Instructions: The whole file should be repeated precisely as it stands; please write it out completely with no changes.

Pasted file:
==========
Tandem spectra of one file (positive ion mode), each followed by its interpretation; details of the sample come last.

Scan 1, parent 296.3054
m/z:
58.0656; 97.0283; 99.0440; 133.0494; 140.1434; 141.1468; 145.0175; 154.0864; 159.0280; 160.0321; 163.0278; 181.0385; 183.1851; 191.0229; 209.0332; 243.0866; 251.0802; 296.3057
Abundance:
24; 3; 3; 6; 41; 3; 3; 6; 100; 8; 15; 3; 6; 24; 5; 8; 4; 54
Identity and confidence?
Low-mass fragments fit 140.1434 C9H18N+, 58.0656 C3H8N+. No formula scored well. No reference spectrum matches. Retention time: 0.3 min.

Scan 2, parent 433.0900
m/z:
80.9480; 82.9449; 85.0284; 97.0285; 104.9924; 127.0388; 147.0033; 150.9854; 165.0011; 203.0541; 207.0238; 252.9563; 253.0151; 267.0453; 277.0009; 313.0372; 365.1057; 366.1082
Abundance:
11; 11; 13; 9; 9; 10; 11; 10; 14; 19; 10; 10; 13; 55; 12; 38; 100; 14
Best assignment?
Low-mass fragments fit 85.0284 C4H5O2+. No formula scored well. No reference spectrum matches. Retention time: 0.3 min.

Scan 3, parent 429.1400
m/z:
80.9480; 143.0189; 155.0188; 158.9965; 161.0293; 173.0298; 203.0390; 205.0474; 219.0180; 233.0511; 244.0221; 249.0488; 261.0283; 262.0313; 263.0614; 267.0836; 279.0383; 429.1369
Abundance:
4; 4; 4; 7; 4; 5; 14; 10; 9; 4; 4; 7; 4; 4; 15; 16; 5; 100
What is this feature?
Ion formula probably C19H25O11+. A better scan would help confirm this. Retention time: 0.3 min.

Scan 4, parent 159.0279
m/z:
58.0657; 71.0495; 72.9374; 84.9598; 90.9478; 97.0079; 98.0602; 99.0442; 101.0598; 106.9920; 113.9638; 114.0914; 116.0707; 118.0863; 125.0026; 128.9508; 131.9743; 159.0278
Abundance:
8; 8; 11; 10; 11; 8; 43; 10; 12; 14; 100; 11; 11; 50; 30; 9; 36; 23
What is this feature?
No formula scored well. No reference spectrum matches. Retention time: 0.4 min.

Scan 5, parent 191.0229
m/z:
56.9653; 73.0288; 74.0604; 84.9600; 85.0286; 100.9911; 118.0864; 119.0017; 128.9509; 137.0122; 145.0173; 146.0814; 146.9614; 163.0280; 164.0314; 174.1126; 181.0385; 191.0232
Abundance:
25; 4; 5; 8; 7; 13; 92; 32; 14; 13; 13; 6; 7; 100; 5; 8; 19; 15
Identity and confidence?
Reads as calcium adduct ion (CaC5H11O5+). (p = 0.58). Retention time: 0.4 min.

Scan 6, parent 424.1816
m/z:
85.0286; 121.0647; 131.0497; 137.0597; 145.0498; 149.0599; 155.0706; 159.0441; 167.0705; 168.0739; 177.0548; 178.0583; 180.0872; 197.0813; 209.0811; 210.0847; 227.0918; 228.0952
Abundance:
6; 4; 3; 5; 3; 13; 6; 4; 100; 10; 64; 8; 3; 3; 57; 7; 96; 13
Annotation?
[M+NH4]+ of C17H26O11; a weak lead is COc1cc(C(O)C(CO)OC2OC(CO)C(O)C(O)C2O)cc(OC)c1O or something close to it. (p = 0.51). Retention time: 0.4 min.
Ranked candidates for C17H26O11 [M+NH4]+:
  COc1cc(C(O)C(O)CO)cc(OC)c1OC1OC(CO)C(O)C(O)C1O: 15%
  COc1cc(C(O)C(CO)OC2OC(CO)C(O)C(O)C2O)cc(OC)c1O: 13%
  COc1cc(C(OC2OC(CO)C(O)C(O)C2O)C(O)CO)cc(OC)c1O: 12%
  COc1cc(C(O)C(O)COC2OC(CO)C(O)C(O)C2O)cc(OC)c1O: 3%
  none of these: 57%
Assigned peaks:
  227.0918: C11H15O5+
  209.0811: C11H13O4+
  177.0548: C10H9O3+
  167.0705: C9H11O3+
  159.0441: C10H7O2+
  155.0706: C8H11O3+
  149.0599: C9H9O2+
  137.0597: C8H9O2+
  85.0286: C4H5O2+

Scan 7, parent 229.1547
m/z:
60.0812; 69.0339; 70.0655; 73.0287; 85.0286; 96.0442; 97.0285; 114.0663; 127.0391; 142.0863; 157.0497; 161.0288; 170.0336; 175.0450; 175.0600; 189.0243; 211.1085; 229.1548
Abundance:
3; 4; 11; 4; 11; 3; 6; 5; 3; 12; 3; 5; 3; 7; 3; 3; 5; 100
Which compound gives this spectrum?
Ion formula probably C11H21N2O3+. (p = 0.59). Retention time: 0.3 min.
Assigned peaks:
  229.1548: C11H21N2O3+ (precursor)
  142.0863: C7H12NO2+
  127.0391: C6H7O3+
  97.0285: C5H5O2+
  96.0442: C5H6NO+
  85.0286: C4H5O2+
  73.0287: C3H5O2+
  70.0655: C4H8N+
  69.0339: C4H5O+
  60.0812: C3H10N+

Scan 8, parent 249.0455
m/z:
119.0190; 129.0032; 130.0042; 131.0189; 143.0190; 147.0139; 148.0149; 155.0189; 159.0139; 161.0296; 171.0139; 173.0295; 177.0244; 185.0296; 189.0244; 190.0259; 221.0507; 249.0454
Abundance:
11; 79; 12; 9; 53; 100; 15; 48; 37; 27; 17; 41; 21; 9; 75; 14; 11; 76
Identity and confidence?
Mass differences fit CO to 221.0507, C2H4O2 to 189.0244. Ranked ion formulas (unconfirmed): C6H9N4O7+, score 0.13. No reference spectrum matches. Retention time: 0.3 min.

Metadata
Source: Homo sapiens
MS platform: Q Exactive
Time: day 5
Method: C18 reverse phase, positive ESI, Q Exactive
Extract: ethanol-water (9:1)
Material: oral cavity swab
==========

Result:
Tandem spectra of one file (positive ion mode), each followed by its interpretation; details of the sample come last.

Scan 1, parent 296.3054
m/z:
58.0656; 97.0283; 99.0440; 133.0494; 140.1434; 141.1468; 145.0175; 154.0864; 159.0280; 160.0321; 163.0278; 181.0385; 183.1851; 191.0229; 209.0332; 243.0866; 251.0802; 296.3057
Abundance:
24; 3; 3; 6; 41; 3; 3; 6; 100; 8; 15; 3; 6; 24; 5; 8; 4; 54
Identity and confidence?
Low-mass fragments fit 140.1434 C9H18N+, 58.0656 C3H8N+. No formula scored well. No reference spectrum matches. Retention time: 0.3 min.

Scan 2, parent 433.0900
m/z:
80.9480; 82.9449; 85.0284; 97.0285; 104.9924; 127.0388; 147.0033; 150.9854; 165.0011; 203.0541; 207.0238; 252.9563; 253.0151; 267.0453; 277.0009; 313.0372; 365.1057; 366.1082
Abundance:
11; 11; 13; 9; 9; 10; 11; 10; 14; 19; 10; 10; 13; 55; 12; 38; 100; 14
Best assignment?
Low-mass fragments fit 85.0284 C4H5O2+. No formula scored well. No reference spectrum matches. Retention time: 0.3 min.

Scan 3, parent 429.1400
m/z:
80.9480; 143.0189; 155.0188; 158.9965; 161.0293; 173.0298; 203.0390; 205.0474; 219.0180; 233.0511; 244.0221; 249.0488; 261.0283; 262.0313; 263.0614; 267.0836; 279.0383; 429.1369
Abundance:
4; 4; 4; 7; 4; 5; 14; 10; 9; 4; 4; 7; 4; 4; 15; 16; 5; 100
What is this feature?
Ion formula probably C19H25O11+. A better scan would help confirm this. Retention time: 0.3 min.

Scan 4, parent 159.0279
m/z:
58.0657; 71.0495; 72.9374; 84.9598; 90.9478; 97.0079; 98.0602; 99.0442; 101.0598; 106.9920; 113.9638; 114.0914; 116.0707; 118.0863; 125.0026; 128.9508; 131.9743; 159.0278
Abundance:
8; 8; 11; 10; 11; 8; 43; 10; 12; 14; 100; 11; 11; 50; 30; 9; 36; 23
What is this feature?
No formula scored well. No reference spectrum matches. Retention time: 0.4 min.

Scan 5, parent 191.0229
m/z:
56.9653; 73.0288; 74.0604; 84.9600; 85.0286; 100.9911; 118.0864; 119.0017; 128.9509; 137.0122; 145.0173; 146.0814; 146.9614; 163.0280; 164.0314; 174.1126; 181.0385; 191.0232
Abundance:
25; 4; 5; 8; 7; 13; 92; 32; 14; 13; 13; 6; 7; 100; 5; 8; 19; 15
Identity and confidence?
Reads as calcium adduct ion (CaC5H11O5+). (p = 0.58). Retention time: 0.4 min.

Scan 6, parent 424.1816
m/z:
85.0286; 121.0647; 131.0497; 137.0597; 145.0498; 149.0599; 155.0706; 159.0441; 167.0705; 168.0739; 177.0548; 178.0583; 180.0872; 197.0813; 209.0811; 210.0847; 227.0918; 228.0952
Abundance:
6; 4; 3; 5; 3; 13; 6; 4; 100; 10; 64; 8; 3; 3; 57; 7; 96; 13
Annotation?
[M+NH4]+ of C17H26O11; a weak lead is COc1cc(C(O)C(CO)OC2OC(CO)C(O)C(O)C2O)cc(OC)c1O or something close to it. (p = 0.51). Retention time: 0.4 min.
Ranked candidates for C17H26O11 [M+NH4]+:
  COc1cc(C(O)C(O)CO)cc(OC)c1OC1OC(CO)C(O)C(O)C1O: 15%
  COc1cc(C(O)C(CO)OC2OC(CO)C(O)C(O)C2O)cc(OC)c1O: 13%
  COc1cc(C(OC2OC(CO)C(O)C(O)C2O)C(O)CO)cc(OC)c1O: 12%
  COc1cc(C(O)C(O)COC2OC(CO)C(O)C(O)C2O)cc(OC)c1O: 3%
  none of these: 57%
Assigned peaks:
  227.0918: C11H15O5+
  209.0811: C11H13O4+
  177.0548: C10H9O3+
  167.0705: C9H11O3+
  159.0441: C10H7O2+
  155.0706: C8H11O3+
  149.0599: C9H9O2+
  137.0597: C8H9O2+
  85.0286: C4H5O2+

Scan 7, parent 229.1547
m/z:
60.0812; 69.0339; 70.0655; 73.0287; 85.0286; 96.0442; 97.0285; 114.0663; 127.0391; 142.0863; 157.0497; 161.0288; 170.0336; 175.0450; 175.0600; 189.0243; 211.1085; 229.1548
Abundance:
3; 4; 11; 4; 11; 3; 6; 5; 3; 12; 3; 5; 3; 7; 3; 3; 5; 100
Which compound gives this spectrum?
Ion formula probably C11H21N2O3+. (p = 0.59). Retention time: 0.3 min.
Assigned peaks:
  229.1548: C11H21N2O3+ (precursor)
  142.0863: C7H12NO2+
  127.0391: C6H7O3+
  97.0285: C5H5O2+
  96.0442: C5H6NO+
  85.0286: C4H5O2+
  73.0287: C3H5O2+
  70.0655: C4H8N+
  69.0339: C4H5O+
  60.0812: C3H10N+

Scan 8, parent 249.0455
m/z:
119.0190; 129.0032; 130.0042; 131.0189; 143.0190; 147.0139; 148.0149; 155.0189; 159.0139; 161.0296; 171.0139; 173.0295; 177.0244; 185.0296; 189.0244; 190.0259; 221.0507; 249.0454
Abundance:
11; 79; 12; 9; 53; 100; 15; 48; 37; 27; 17; 41; 21; 9; 75; 14; 11; 76
Identity and confidence?
Mass differences fit CO to 221.0507, C2H4O2 to 189.0244. Ranked ion formulas (unconfirmed): C6H9N4O7+, score 0.13. No reference spectrum matches. Retention time: 0.3 min.

Metadata
Source: Homo sapiens
MS platform: Q Exactive
Time: day 5
Method: C18 reverse phase, positive ESI, Q Exactive
Extract: ethanol-water (9:1)
Material: oral cavity swab